A hosting by Ua Neill to Trian-Congail and the castle of Edan-dubhcarghe was taken by him from the sons of Aedh, son of Niall, and given to Niall junior, son of Niall, son of Conn.
Gilla-espuic the Manly, son of Mac Domnaill of Scotland, was doing much injury throughout Trian-Congail.
Niall junior, son of Niall, son of Conn O'Neill, mustered the country and delivered an attack on them and Gilla-espuic himself and two score, or three, of his people with him were slain.
A hosting by Ua Neill and Niall Ua Neill junior around the Cargin and on the plain of the Old Castle. Much corn was destroyed by them. Ua Neill went from that to Oirecht-Ui-Cathain and to Trian-Congaill. Niall junior went to the Lucht-tighi of Ua Neill and was a day and night burning there and destroying the country. The sons of Ua Neill and Mag Aenghusa overtook them with a strong pursuing party. And Mag Aenghusa was a great horseman and he himself and Niall smote earch other vigorously and Mag Aenghusa was taken there by Niall and by his people and by the son of Mag Uidhir who was with him, namely, by Cormac. Niall returned safe to his house with victory of overthrow.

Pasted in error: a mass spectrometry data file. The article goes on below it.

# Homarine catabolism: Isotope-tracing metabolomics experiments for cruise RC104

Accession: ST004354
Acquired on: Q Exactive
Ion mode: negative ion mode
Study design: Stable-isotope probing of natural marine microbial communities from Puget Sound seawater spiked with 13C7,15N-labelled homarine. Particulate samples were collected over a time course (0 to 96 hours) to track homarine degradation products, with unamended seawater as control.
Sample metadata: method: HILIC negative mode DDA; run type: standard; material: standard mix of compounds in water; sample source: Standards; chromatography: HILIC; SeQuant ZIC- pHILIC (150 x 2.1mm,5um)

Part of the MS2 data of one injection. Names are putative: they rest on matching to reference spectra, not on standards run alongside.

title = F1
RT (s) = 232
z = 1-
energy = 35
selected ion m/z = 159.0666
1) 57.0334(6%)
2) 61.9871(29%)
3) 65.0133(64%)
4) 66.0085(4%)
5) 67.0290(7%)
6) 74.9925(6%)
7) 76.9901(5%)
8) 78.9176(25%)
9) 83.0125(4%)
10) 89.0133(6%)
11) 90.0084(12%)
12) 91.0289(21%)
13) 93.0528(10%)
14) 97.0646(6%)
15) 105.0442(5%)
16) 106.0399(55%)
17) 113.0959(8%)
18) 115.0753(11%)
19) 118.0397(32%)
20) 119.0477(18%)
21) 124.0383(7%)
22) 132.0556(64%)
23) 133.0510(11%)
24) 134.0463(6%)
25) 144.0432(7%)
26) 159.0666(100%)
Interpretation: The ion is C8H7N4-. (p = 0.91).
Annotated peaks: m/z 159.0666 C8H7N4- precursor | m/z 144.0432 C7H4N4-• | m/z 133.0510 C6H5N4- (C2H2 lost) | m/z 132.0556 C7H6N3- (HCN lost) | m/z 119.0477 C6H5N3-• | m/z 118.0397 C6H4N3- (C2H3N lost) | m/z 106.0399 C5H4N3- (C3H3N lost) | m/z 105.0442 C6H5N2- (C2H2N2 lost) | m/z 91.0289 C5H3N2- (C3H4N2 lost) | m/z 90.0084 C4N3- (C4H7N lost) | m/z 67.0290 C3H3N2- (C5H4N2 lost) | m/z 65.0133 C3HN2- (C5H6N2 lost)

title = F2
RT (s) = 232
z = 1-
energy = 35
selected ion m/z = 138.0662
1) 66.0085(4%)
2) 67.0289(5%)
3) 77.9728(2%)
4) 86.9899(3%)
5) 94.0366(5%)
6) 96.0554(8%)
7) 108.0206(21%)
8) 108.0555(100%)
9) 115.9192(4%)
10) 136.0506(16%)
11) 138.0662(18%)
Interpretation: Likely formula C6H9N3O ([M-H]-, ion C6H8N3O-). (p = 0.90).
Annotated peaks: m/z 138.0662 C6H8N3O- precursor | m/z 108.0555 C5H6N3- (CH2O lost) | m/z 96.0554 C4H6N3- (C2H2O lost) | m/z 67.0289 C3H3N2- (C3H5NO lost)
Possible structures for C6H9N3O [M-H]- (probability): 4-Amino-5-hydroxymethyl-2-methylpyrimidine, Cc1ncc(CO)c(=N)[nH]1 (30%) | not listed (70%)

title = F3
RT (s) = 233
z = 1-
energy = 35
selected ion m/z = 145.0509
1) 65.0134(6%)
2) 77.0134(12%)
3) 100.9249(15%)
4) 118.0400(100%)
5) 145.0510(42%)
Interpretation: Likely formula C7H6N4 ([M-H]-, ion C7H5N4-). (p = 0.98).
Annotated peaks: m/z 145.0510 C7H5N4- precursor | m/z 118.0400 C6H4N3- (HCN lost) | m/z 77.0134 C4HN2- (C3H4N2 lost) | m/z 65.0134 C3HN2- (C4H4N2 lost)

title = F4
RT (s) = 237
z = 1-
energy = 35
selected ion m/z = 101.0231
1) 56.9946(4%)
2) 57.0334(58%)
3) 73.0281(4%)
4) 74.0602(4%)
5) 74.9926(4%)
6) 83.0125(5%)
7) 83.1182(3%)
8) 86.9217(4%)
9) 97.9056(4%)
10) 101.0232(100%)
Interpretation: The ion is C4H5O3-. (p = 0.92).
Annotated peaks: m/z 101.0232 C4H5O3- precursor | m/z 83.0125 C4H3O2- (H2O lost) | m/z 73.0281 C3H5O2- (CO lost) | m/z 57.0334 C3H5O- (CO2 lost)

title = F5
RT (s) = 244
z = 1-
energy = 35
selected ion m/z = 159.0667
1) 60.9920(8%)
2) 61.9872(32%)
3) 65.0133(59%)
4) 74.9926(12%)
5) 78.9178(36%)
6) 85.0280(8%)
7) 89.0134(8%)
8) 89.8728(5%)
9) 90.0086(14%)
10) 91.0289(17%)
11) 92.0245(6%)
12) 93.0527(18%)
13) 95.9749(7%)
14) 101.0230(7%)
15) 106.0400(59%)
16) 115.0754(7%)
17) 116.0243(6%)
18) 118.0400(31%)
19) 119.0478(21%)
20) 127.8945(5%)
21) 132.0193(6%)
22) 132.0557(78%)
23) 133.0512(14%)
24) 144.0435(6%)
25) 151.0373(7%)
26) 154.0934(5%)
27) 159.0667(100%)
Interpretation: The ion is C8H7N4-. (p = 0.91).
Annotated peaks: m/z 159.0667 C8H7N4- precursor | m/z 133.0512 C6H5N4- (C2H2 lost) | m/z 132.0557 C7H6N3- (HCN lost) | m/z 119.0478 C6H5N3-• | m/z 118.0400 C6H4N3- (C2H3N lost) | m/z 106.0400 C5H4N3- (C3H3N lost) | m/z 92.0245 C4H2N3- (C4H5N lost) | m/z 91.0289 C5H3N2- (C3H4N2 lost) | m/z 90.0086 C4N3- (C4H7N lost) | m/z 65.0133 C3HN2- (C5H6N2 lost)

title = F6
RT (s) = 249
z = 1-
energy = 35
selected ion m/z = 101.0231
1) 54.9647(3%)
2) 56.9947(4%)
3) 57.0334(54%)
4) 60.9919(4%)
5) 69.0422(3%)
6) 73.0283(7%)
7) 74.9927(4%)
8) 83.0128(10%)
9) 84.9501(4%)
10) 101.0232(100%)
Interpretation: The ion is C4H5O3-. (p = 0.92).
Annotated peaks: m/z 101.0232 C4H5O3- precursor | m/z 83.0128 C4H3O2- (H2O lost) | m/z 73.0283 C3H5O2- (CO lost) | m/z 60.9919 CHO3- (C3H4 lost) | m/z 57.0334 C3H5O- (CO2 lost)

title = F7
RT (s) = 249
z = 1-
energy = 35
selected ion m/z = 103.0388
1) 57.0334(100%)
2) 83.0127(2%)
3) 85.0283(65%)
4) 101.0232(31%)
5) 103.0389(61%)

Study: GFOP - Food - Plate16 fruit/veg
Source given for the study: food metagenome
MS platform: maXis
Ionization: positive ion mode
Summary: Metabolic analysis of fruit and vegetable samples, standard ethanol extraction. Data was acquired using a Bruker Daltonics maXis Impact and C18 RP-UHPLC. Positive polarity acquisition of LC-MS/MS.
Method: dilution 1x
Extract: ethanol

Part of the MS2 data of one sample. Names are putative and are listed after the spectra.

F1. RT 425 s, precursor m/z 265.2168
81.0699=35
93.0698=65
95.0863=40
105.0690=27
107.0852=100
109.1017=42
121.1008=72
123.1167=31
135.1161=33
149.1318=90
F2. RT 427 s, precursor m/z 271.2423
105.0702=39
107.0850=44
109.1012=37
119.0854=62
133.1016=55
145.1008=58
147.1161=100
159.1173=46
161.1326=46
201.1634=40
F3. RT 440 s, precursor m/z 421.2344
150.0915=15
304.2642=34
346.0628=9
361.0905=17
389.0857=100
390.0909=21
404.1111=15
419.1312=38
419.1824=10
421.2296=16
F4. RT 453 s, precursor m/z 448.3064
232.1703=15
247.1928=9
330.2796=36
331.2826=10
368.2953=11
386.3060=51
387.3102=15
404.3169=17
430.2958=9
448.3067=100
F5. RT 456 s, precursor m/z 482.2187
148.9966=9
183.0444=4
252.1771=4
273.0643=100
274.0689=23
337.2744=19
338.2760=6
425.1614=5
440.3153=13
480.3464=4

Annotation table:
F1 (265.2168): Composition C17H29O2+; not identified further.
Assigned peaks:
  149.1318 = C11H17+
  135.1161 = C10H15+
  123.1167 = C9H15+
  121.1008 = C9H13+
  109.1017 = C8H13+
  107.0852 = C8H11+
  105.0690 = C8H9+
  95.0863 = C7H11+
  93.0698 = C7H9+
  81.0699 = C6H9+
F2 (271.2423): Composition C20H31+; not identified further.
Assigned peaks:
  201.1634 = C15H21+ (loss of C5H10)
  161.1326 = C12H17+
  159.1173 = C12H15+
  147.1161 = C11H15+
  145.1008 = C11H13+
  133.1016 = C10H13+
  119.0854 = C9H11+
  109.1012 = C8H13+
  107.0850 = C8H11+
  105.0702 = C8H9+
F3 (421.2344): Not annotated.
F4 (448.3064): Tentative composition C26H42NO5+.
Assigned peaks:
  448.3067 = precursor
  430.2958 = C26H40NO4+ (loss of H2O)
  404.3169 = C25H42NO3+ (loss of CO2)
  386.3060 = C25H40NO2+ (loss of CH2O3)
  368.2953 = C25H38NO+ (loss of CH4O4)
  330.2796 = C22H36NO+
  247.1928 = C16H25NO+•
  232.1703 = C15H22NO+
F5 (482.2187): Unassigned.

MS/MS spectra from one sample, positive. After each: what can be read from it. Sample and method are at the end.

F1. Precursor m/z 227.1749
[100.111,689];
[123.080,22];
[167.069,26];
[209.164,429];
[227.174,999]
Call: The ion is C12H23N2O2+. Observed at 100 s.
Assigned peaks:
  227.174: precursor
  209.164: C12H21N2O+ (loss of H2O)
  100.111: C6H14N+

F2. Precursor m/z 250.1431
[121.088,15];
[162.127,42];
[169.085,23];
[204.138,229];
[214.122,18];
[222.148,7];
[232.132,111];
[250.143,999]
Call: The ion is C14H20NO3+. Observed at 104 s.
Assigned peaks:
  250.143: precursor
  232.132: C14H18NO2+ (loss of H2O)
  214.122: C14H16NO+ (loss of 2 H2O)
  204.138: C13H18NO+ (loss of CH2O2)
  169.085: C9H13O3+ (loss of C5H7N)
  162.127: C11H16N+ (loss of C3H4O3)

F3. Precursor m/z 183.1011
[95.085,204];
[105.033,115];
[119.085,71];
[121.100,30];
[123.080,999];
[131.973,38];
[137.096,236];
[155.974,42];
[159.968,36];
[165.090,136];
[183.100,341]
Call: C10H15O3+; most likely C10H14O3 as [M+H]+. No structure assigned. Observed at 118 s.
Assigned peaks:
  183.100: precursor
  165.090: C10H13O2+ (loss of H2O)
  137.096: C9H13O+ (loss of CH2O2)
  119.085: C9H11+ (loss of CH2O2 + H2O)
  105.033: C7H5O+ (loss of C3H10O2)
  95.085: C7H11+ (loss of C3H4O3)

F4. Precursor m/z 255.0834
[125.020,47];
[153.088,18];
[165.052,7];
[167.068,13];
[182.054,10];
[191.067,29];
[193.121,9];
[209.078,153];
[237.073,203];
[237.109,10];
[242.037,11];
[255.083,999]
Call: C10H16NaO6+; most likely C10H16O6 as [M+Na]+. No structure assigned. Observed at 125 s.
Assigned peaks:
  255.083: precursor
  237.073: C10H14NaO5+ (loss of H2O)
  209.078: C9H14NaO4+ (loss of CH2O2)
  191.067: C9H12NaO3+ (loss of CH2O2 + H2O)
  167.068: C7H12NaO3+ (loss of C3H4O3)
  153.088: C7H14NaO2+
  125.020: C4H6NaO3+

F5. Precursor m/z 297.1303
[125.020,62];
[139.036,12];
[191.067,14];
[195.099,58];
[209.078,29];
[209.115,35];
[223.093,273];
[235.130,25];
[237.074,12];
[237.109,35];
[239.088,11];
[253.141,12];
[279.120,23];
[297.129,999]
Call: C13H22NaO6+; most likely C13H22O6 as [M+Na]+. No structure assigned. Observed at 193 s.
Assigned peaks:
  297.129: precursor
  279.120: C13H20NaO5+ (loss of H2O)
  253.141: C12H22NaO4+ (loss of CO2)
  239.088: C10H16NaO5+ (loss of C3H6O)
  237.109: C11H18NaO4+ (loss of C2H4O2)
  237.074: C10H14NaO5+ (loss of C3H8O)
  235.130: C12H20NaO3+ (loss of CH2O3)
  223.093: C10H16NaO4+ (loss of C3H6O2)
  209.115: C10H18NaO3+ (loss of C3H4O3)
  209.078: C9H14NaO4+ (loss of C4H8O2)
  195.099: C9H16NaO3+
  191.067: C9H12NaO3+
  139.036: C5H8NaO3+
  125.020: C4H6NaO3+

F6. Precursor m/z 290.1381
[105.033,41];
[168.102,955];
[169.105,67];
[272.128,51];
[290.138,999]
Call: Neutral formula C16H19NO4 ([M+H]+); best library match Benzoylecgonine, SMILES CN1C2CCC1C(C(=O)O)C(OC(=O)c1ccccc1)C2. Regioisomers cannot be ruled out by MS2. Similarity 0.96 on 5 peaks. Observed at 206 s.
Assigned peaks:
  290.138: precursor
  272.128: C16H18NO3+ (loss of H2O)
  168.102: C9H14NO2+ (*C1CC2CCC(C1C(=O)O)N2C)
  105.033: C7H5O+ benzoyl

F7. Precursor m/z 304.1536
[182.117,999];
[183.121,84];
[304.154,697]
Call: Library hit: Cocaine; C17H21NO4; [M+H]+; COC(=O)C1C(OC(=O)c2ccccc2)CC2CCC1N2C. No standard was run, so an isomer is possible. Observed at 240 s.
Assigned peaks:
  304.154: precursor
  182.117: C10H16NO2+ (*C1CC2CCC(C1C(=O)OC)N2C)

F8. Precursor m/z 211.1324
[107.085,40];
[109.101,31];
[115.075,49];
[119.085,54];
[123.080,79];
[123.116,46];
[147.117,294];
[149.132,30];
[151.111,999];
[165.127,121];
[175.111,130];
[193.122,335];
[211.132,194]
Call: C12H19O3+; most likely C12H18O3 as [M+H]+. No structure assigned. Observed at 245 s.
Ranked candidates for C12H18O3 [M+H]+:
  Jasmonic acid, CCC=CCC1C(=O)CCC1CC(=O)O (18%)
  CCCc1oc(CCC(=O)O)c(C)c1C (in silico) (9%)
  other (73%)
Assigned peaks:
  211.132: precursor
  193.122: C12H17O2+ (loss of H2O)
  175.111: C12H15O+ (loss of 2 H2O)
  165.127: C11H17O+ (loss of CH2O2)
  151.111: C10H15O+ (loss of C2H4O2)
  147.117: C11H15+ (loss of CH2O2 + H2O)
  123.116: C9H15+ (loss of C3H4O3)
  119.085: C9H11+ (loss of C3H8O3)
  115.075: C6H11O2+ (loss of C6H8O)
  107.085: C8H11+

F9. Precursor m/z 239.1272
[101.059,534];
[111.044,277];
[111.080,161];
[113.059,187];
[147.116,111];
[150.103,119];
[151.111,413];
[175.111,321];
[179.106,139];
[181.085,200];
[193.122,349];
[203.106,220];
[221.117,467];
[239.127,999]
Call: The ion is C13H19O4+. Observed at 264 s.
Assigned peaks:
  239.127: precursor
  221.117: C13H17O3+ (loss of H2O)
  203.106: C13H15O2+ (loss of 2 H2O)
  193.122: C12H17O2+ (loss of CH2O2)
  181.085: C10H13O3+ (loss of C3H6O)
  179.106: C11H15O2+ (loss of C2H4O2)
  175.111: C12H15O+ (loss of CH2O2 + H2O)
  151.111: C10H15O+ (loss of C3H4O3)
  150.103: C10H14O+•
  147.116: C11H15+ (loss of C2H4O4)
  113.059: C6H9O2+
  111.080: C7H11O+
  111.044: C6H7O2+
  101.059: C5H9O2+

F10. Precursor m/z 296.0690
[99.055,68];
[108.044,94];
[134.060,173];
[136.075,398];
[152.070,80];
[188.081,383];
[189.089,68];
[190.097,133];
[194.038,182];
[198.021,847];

The son of Aedh, son of Niall, son of Conn, son of Aedh Buidhe, i.e. Niall, heir to the sovereignty of Trian-Conghail, and a man who practised nobility and hospitality, and who was likely to follow in the footsteps of his ancestors in reputation and liberality, as regards rewarding the learned and destitute, poets and men of science, and in bounty and excellence, was killed by Albanachs.
An army was led by O'Neill (Con) into Trian-Chongail (Clannaboy), and spoiled and plundered a great part of the country; the son of O'Neill, however, was taken prisoner in the rear of the army, at Belfast. O'Neill then returned to his house.
Niall Oge, the son of Niall, son of Con O'Neill, Lord of Trian-Chongail Clannaboy, died suddenly at that time; and O'Neill returned again into Trian-Chongail. and obtained his son, who was in captivity; and dissensions and contentions afterwards arose in Trian-Chongail concerning the lordship.